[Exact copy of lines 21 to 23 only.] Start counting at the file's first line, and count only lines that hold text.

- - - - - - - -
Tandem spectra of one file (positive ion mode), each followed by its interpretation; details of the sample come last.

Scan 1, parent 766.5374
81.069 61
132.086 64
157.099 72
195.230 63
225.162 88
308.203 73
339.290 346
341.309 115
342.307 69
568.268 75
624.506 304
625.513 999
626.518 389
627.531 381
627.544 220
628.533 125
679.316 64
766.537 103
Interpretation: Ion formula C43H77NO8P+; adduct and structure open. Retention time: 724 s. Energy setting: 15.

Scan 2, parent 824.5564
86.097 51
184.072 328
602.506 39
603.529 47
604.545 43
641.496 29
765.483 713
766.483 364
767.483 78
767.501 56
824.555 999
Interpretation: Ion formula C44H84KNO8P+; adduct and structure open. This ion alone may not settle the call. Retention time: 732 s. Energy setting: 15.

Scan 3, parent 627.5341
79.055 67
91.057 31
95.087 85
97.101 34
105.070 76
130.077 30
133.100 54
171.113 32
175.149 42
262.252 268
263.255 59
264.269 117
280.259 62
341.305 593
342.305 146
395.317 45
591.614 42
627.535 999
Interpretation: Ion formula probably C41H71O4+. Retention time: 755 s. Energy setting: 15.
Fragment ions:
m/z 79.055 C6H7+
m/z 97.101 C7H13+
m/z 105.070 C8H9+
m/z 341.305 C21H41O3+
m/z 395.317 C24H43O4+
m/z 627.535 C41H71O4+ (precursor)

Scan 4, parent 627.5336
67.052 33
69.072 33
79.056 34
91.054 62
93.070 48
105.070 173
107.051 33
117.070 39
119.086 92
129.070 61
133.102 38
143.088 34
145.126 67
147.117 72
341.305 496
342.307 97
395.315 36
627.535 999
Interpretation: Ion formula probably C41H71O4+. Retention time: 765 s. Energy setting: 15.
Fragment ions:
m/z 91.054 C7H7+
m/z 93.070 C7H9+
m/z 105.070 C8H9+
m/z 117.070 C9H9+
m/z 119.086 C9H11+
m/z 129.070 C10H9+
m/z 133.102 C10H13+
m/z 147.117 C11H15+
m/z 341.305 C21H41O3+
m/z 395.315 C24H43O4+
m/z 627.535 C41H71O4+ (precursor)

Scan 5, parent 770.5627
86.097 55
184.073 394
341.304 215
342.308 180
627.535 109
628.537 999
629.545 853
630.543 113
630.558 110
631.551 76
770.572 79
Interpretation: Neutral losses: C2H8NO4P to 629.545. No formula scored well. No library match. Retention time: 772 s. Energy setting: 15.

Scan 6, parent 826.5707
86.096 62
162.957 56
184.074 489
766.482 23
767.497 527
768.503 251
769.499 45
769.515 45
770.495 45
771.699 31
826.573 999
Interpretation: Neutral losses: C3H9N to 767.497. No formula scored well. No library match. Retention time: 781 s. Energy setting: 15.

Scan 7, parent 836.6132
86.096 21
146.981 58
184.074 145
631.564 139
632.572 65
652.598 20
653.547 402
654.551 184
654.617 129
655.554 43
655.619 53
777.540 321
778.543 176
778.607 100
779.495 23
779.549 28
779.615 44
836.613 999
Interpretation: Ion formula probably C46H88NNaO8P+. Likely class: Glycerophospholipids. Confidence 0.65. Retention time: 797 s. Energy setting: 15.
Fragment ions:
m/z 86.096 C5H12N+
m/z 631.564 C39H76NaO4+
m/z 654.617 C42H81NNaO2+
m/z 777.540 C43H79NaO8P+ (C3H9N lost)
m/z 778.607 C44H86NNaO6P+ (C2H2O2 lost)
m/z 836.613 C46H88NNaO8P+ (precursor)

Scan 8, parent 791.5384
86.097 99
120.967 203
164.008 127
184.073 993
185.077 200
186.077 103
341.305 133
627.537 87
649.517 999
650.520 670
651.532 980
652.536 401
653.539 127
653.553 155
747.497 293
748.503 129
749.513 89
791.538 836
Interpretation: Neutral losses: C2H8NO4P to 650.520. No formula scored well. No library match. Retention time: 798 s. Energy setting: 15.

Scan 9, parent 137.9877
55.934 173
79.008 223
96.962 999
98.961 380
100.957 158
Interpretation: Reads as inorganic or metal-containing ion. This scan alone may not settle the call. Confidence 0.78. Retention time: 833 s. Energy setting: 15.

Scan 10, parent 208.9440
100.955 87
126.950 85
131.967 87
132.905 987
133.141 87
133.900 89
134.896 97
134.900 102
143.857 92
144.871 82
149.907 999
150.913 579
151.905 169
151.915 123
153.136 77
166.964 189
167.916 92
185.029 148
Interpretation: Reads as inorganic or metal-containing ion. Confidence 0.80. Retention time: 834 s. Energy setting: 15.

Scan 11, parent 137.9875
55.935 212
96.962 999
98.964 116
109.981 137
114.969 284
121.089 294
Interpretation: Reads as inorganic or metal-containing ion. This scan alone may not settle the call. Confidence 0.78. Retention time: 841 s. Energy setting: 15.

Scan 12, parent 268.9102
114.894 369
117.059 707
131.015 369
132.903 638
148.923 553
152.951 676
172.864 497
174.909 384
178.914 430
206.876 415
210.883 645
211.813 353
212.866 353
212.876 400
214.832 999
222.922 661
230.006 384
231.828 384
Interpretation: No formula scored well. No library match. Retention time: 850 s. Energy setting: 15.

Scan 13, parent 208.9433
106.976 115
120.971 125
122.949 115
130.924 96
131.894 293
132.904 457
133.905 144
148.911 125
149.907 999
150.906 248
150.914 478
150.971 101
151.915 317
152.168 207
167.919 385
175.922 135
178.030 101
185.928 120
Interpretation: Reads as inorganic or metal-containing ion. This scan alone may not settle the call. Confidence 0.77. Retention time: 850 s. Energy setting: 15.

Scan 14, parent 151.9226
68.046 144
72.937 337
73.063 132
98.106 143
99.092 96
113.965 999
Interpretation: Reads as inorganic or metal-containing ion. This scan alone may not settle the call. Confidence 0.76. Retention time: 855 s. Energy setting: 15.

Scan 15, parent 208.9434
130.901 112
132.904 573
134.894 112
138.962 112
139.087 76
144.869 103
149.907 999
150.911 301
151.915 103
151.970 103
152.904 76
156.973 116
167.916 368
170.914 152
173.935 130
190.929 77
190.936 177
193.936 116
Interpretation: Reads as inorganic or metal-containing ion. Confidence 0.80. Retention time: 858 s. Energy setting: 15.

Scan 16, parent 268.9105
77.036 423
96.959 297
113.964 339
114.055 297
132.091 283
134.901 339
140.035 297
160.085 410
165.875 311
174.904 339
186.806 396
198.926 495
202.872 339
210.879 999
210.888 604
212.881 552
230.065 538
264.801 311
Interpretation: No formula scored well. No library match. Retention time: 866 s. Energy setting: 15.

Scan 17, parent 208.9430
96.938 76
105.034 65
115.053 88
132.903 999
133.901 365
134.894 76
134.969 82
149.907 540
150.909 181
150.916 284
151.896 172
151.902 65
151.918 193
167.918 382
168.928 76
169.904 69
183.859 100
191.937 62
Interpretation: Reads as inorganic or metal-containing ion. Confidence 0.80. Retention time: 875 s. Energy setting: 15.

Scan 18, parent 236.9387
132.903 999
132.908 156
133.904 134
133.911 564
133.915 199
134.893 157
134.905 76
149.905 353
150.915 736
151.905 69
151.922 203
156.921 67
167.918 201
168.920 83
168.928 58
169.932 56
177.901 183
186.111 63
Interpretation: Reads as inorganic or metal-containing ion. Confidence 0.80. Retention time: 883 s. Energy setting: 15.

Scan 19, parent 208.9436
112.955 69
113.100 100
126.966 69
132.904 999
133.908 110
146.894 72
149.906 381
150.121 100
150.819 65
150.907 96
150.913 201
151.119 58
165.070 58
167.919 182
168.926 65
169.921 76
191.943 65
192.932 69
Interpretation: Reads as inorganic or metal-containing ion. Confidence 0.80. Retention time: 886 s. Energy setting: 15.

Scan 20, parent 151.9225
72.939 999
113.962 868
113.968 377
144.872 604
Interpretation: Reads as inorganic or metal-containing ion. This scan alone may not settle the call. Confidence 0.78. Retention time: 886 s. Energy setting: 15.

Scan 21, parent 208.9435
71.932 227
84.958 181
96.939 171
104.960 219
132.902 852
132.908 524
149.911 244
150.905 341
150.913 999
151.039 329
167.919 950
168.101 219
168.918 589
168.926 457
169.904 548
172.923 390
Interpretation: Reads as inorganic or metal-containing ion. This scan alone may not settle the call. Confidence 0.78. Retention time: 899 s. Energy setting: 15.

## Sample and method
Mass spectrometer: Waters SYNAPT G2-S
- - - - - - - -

Interpretation: Ion formula C43H77NO8P+; adduct and structure open. Retention time: 724 s. Energy setting: 15.

Scan 2, parent 824.5564
86.097 51